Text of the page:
And by the way, popular support for his health care reform is waning, his approval rating is falling (contrary to whatever leftist blog you’re apparently getting your information from), and I’m sorry, but the “blame it one Bush” meme is far too old for anyone to take seriously. No, the economy was not ideal at the end of Bush’s term. But so far, all Obama’s done is to take steps to make it exponentially worse. Bush may have handed Obama a Yugo, but Obama’s the one driving it off a cliff. (And for the record, this is all to ignore the fact that Democrats played a rather significant role in the decline of the economy starting in 2006-2007.)

          • Hey, what do you think those “economists on all points” have to say about the obscene costs of Medicare Plan D (far, far greater over the long term than Obamacare) or supply side economic theory in general?

            This is what I love about what passes for Republican perspective these days. Basically, every thing bad today can be traced back to when the Democrats regained control of Congress in 2006. Where were the tea parties when the Republicans were pissing all over federalism, keeping government out of our lives, etc.? Where were the howls of protest when Cheney famously declared that deficits don’t matter?

            The sad thing is that you guys think the Republican leadership – the same people that helped get us in the ditch with two wars and two massive tax cuts that are being paid for with borrowed money – are going to do so much better when they get back in power this time around. Suckers.

            • JaxDawg

              I would say conservative leadership, not necessarily Republican.

              • I’m sure you would, but it’s a meaningless distinction.

                • Phocion

                  No more or less than the difference between Democrat leadership and Socialist leadership.

                  (IF you want to blur lines, we can all do that!)

                  • Ah, the “S” word. Two questions: when did “liberal” lose its cachet and when can we expect you to go all in and call the Dems commies? :)

                    • Phocion

                      To answer your question: When Liberals start remembering what those words actally mean.

                      Saw a bumper sticker not long ago on a car that also carried an Obama/Biden sticker. This sticker had a picture of George Washington and stated that “in his time he was a Liberal too.”

                      While the sentiment may be true, it was far from the justifiction and desired lineage that the driver was intending. Today, GeorgeWashington (and his views) would no doubt be categorized as a Far Right Wingnut.

                      When the Left learns to properly delineate between democratic, liberal, progressive, and socialist then, perhaps, we’ll hold out hope that they can tell the difference between a Republican, a conservative, and someone with far right views.

                      So long as ‘you’, the Democratic leadership, and the mainstream media refuse to recognize the difference between these categories ‘I’ and many other will feel no need to distinguish between the many school of belief on the Left in the country.

                      It’s ‘your’ ball, Senator. Why not start by getting your ‘friends’ to stop refering to GWB as ‘conservative’? Plain and simple, he wasn’t. :)

                    • Why not start by getting your ‘friends’ to stop refering to GWB as ‘conservative’? Plain and simple, he wasn’t.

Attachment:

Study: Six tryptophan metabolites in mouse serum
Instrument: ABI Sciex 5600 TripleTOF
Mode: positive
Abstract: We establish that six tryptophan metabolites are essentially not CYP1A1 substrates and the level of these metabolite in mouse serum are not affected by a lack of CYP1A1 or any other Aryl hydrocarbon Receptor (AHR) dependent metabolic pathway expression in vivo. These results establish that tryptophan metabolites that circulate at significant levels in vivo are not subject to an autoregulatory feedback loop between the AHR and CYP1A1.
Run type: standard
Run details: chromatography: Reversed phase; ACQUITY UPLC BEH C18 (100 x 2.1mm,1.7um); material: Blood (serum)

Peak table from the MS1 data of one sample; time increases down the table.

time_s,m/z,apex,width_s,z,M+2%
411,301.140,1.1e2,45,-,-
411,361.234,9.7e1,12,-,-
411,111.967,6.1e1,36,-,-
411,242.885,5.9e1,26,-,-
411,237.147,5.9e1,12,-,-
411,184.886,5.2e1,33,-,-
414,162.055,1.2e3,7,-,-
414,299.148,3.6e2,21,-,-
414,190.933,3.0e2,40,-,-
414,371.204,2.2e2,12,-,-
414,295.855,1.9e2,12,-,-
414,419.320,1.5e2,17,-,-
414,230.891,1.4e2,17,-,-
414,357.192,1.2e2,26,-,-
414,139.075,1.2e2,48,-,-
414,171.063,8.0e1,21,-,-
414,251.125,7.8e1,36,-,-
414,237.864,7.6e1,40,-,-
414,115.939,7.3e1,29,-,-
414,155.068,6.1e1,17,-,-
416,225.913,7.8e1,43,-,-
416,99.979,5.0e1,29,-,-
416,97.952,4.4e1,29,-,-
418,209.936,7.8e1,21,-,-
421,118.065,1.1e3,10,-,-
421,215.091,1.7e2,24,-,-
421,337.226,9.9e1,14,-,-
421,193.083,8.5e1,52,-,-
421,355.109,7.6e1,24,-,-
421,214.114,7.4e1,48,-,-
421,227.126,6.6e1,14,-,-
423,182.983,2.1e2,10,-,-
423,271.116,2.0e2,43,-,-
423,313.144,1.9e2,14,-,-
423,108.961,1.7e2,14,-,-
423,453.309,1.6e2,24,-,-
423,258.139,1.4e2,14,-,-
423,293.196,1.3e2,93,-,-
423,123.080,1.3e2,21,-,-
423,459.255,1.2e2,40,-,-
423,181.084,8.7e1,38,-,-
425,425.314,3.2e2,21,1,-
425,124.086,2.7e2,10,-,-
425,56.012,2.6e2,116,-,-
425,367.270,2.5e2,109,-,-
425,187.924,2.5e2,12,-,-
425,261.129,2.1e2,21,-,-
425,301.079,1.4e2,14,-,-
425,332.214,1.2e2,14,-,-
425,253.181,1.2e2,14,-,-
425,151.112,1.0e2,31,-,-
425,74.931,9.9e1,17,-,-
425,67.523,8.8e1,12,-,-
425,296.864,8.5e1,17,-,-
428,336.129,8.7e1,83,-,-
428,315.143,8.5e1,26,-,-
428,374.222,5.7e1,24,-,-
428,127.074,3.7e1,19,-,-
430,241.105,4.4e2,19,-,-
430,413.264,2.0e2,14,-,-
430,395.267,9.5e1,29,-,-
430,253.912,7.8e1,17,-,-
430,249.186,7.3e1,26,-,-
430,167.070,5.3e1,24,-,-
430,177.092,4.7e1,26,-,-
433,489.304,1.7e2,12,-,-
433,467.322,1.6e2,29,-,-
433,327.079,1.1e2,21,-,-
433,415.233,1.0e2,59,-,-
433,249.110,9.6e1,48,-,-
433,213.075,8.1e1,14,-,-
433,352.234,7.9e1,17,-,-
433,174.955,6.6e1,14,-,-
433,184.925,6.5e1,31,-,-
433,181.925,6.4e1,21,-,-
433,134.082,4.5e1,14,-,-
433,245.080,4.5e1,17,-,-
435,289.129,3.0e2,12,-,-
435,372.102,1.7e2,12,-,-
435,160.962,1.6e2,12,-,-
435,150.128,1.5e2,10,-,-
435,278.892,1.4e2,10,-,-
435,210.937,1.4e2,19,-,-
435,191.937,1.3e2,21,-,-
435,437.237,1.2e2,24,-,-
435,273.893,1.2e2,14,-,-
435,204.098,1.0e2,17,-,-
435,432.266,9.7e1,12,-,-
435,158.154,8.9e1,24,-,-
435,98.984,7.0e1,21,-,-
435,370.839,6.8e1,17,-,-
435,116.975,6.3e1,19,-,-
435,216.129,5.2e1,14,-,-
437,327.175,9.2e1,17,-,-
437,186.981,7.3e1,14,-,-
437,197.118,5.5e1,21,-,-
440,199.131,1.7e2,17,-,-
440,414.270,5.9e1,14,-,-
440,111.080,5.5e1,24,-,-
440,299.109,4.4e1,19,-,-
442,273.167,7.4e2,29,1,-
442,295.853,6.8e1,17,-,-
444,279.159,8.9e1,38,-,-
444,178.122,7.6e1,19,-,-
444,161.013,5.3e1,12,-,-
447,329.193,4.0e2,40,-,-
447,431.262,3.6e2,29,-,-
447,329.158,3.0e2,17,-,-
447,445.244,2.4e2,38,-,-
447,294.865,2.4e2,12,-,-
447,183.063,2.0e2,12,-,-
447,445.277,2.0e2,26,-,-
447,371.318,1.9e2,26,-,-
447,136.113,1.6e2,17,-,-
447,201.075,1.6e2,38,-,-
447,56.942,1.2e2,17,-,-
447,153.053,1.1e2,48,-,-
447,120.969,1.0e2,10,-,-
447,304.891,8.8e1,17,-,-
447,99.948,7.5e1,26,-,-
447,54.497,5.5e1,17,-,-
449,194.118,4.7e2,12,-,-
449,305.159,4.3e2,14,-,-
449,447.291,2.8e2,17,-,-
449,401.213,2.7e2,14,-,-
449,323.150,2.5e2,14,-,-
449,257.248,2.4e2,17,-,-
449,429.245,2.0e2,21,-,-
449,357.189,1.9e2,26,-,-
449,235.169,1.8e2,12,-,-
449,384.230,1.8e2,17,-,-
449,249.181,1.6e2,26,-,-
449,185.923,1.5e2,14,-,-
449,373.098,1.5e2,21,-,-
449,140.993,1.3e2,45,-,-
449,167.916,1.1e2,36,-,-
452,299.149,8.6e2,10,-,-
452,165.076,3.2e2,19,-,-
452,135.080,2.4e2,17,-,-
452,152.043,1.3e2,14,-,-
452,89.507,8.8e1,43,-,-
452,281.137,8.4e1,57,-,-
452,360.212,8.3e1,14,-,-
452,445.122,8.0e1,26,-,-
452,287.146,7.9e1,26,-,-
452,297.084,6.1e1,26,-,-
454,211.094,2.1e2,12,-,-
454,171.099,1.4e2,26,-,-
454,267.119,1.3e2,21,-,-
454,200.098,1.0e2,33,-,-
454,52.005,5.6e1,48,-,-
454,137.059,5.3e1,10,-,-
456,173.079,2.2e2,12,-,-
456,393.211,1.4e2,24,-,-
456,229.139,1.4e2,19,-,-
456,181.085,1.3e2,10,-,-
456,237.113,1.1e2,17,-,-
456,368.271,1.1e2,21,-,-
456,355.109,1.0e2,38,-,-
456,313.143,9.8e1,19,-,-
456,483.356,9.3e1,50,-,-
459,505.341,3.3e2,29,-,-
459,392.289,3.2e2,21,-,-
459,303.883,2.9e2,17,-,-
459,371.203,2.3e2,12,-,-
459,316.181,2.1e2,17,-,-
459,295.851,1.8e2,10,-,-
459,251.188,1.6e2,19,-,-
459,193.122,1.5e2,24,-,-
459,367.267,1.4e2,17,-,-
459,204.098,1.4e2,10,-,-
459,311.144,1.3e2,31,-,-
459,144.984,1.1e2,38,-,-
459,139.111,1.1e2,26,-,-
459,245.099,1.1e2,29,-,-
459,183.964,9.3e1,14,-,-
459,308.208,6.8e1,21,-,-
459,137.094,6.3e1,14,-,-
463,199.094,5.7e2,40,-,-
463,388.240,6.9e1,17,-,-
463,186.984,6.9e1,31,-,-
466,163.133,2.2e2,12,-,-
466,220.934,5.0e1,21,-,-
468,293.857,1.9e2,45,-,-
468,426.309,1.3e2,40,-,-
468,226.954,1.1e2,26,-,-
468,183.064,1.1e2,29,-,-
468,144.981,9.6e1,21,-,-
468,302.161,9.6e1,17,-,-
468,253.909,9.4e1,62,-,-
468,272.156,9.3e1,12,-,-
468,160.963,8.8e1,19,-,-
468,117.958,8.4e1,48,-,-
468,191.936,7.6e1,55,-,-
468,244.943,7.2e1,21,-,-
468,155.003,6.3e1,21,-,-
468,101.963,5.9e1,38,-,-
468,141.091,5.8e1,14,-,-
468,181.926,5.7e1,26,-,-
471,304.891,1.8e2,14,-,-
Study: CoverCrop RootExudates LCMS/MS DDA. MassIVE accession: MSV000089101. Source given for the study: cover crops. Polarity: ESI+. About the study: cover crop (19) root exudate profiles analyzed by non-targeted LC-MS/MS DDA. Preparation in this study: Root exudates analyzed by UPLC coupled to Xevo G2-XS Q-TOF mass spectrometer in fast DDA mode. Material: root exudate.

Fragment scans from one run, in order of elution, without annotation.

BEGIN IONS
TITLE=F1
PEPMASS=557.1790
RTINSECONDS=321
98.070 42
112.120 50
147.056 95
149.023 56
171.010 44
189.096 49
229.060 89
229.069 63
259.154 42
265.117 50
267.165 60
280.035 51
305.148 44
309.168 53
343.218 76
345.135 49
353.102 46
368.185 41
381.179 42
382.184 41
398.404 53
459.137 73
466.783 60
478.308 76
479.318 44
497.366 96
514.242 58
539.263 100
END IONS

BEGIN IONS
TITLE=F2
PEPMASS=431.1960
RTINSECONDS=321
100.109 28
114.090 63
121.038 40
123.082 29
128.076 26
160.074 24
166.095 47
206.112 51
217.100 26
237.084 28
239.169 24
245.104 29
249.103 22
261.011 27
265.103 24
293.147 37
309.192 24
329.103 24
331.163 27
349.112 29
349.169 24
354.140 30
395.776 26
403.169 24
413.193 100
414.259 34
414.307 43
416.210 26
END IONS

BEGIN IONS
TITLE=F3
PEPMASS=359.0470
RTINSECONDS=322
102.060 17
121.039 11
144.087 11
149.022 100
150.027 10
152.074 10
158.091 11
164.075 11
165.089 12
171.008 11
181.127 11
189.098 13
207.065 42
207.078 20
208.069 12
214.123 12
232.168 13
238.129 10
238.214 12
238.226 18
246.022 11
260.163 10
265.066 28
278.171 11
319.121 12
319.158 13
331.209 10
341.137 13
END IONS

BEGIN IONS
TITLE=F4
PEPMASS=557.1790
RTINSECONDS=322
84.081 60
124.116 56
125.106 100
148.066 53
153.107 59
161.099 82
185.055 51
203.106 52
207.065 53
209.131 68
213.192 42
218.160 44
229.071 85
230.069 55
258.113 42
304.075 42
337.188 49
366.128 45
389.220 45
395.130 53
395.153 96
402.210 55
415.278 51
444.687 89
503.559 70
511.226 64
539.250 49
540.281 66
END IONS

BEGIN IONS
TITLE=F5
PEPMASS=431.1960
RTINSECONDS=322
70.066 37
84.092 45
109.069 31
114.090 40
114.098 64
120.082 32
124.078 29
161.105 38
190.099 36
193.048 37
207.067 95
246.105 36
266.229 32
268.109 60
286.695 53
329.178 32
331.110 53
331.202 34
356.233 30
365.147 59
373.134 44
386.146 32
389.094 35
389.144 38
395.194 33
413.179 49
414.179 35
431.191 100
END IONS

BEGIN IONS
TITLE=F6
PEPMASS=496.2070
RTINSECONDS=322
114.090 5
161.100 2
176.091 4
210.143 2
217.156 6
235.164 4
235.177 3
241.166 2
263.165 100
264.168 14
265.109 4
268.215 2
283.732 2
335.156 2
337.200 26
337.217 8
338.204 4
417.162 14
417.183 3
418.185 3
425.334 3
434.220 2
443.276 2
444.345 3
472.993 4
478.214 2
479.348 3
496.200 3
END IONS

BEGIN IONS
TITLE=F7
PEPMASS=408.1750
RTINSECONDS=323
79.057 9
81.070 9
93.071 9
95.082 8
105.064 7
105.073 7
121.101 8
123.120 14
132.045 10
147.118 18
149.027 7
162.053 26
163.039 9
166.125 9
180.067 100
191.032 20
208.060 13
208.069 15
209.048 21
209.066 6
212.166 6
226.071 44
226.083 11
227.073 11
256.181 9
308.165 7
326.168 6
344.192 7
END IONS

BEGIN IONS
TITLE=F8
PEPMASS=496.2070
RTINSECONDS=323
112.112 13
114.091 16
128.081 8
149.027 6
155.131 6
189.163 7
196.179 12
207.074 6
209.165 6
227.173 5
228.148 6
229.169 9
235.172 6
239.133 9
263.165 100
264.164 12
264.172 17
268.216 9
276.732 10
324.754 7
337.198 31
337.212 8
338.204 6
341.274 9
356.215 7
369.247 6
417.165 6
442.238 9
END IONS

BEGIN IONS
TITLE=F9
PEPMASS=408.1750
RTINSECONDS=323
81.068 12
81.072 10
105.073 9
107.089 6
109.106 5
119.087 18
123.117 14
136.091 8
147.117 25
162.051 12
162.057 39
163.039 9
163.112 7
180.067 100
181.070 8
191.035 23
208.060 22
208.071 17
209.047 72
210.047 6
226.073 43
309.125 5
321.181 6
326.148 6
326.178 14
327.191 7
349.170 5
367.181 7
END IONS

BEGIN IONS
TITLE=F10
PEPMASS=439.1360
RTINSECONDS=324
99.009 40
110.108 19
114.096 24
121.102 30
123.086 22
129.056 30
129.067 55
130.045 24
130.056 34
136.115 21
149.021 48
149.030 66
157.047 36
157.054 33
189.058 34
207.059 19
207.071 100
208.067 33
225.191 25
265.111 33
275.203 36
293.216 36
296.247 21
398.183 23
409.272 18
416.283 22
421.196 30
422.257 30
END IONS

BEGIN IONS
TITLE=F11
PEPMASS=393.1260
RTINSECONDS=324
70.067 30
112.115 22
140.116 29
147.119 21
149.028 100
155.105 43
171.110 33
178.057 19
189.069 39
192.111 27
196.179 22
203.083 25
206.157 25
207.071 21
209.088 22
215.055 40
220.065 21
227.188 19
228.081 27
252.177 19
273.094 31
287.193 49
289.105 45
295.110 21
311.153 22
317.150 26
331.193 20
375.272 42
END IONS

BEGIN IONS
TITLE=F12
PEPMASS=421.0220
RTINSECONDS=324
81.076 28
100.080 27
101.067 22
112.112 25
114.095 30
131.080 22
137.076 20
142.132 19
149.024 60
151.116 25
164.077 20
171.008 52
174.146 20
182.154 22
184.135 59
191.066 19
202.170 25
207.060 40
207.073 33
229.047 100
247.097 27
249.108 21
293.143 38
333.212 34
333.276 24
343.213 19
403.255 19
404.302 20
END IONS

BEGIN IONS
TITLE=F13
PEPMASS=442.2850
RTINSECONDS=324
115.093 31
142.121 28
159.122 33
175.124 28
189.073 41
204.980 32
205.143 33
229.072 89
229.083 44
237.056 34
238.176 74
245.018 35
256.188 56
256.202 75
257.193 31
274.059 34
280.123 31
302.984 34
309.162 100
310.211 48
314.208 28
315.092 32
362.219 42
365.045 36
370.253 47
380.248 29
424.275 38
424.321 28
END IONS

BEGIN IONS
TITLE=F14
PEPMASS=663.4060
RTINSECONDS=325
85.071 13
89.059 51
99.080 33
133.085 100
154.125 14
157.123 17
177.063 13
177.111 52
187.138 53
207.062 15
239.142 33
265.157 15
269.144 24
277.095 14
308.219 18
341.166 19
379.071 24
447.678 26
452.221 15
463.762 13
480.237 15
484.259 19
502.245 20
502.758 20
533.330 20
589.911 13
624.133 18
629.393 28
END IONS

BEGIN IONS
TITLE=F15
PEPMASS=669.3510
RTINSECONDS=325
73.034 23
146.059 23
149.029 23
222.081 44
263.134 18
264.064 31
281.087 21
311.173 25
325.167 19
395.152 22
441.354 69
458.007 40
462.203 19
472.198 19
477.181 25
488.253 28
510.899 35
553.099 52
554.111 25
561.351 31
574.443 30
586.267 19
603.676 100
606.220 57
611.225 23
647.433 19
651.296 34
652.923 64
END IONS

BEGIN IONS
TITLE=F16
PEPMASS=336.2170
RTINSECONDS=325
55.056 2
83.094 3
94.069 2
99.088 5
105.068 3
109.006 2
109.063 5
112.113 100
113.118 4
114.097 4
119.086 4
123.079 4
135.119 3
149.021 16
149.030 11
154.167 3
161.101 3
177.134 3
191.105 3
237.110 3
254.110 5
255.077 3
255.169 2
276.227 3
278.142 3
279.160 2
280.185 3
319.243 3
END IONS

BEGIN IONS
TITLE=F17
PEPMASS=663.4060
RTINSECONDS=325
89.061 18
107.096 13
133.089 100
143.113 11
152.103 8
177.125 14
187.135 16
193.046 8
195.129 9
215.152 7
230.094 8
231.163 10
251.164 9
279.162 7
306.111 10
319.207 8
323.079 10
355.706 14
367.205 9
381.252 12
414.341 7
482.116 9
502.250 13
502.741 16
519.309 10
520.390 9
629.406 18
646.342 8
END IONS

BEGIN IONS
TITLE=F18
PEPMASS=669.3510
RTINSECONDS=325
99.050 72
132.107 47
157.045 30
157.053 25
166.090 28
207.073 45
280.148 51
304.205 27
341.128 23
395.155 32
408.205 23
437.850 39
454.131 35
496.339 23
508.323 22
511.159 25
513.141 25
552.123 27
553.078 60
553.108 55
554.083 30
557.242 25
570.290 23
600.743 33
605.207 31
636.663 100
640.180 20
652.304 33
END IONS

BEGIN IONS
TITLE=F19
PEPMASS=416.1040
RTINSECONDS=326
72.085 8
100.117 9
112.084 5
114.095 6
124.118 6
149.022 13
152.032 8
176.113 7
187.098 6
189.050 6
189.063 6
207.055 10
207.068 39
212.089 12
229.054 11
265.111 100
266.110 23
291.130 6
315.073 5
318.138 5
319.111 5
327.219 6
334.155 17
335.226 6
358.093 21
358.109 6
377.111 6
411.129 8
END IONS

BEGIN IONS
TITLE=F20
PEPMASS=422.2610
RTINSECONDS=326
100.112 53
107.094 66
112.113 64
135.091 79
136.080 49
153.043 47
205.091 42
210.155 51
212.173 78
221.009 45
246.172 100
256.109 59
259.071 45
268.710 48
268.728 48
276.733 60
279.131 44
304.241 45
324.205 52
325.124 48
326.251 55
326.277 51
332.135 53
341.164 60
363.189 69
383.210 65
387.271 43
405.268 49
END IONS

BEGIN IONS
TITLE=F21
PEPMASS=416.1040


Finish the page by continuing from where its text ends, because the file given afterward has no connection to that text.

I agree with you.

                      The difference between us, I suspect, is that I didn’t think he was one when he was the President. ;)

                    • Hogbody Spradlin

                      George W. Bush is an ordinary man who rose to the occasion on one issue, and fumbled most of the others. Signing the Medicare drug benefit and the campaign finance regulation act were, among others, acts of mediocrity.

                      FDR was an ordinary mediocre man similar to Bush. He prolonged the depression, but rose to the occasion when real danger presented itself. The speech asking Congress to declare war may go down in greatness beside the Gettysburg address and Washington’s resignation speech.

                      Most of the people who run for president these days are ordinary people lacking in tempered judgment, whose one driving motivation is simply to be something. Obama may have honors degrees and been Harvard Law Review editor. Heaven forbid I imply he got a pass or a boost on anything because of race. However, I don’t think Obama fundamentally understands the US Constutition, federalism, or private property rights.

                      Obama also suffers from the main fault of modern liberals: moral hubris and the notion that they can avoid repeating history.

                      Sorry for the vent.

                    • Phocion

                      Well put, Hogbody. Today we are voting for ordinary men with extraordinary vices in some case. Rare is the occasion that it is otherwise.

                      Unless the country is willing to do something(s) ‘radical’ it is unlikely that the path back to ‘normalcy’ in our politics will be anything but a long, tedious one…one that we may never complete.

                    • Phocion

                      Nope…I didn’t think he was a ‘conservative’ either. But he sure as hell was far less liberal than Al Gore, Jr. or John Kerry.

                      Every time I go into the voting booth I know that I am voting for the lesser of two evils/bad choices/whatever. Until it is my name on the ballot I will never be voting for some one that I agree 100% with their politics. I accept that and thus vote for the person that is closer to my political beliefs. C’est la vie.

                • Mayor of Dawgtown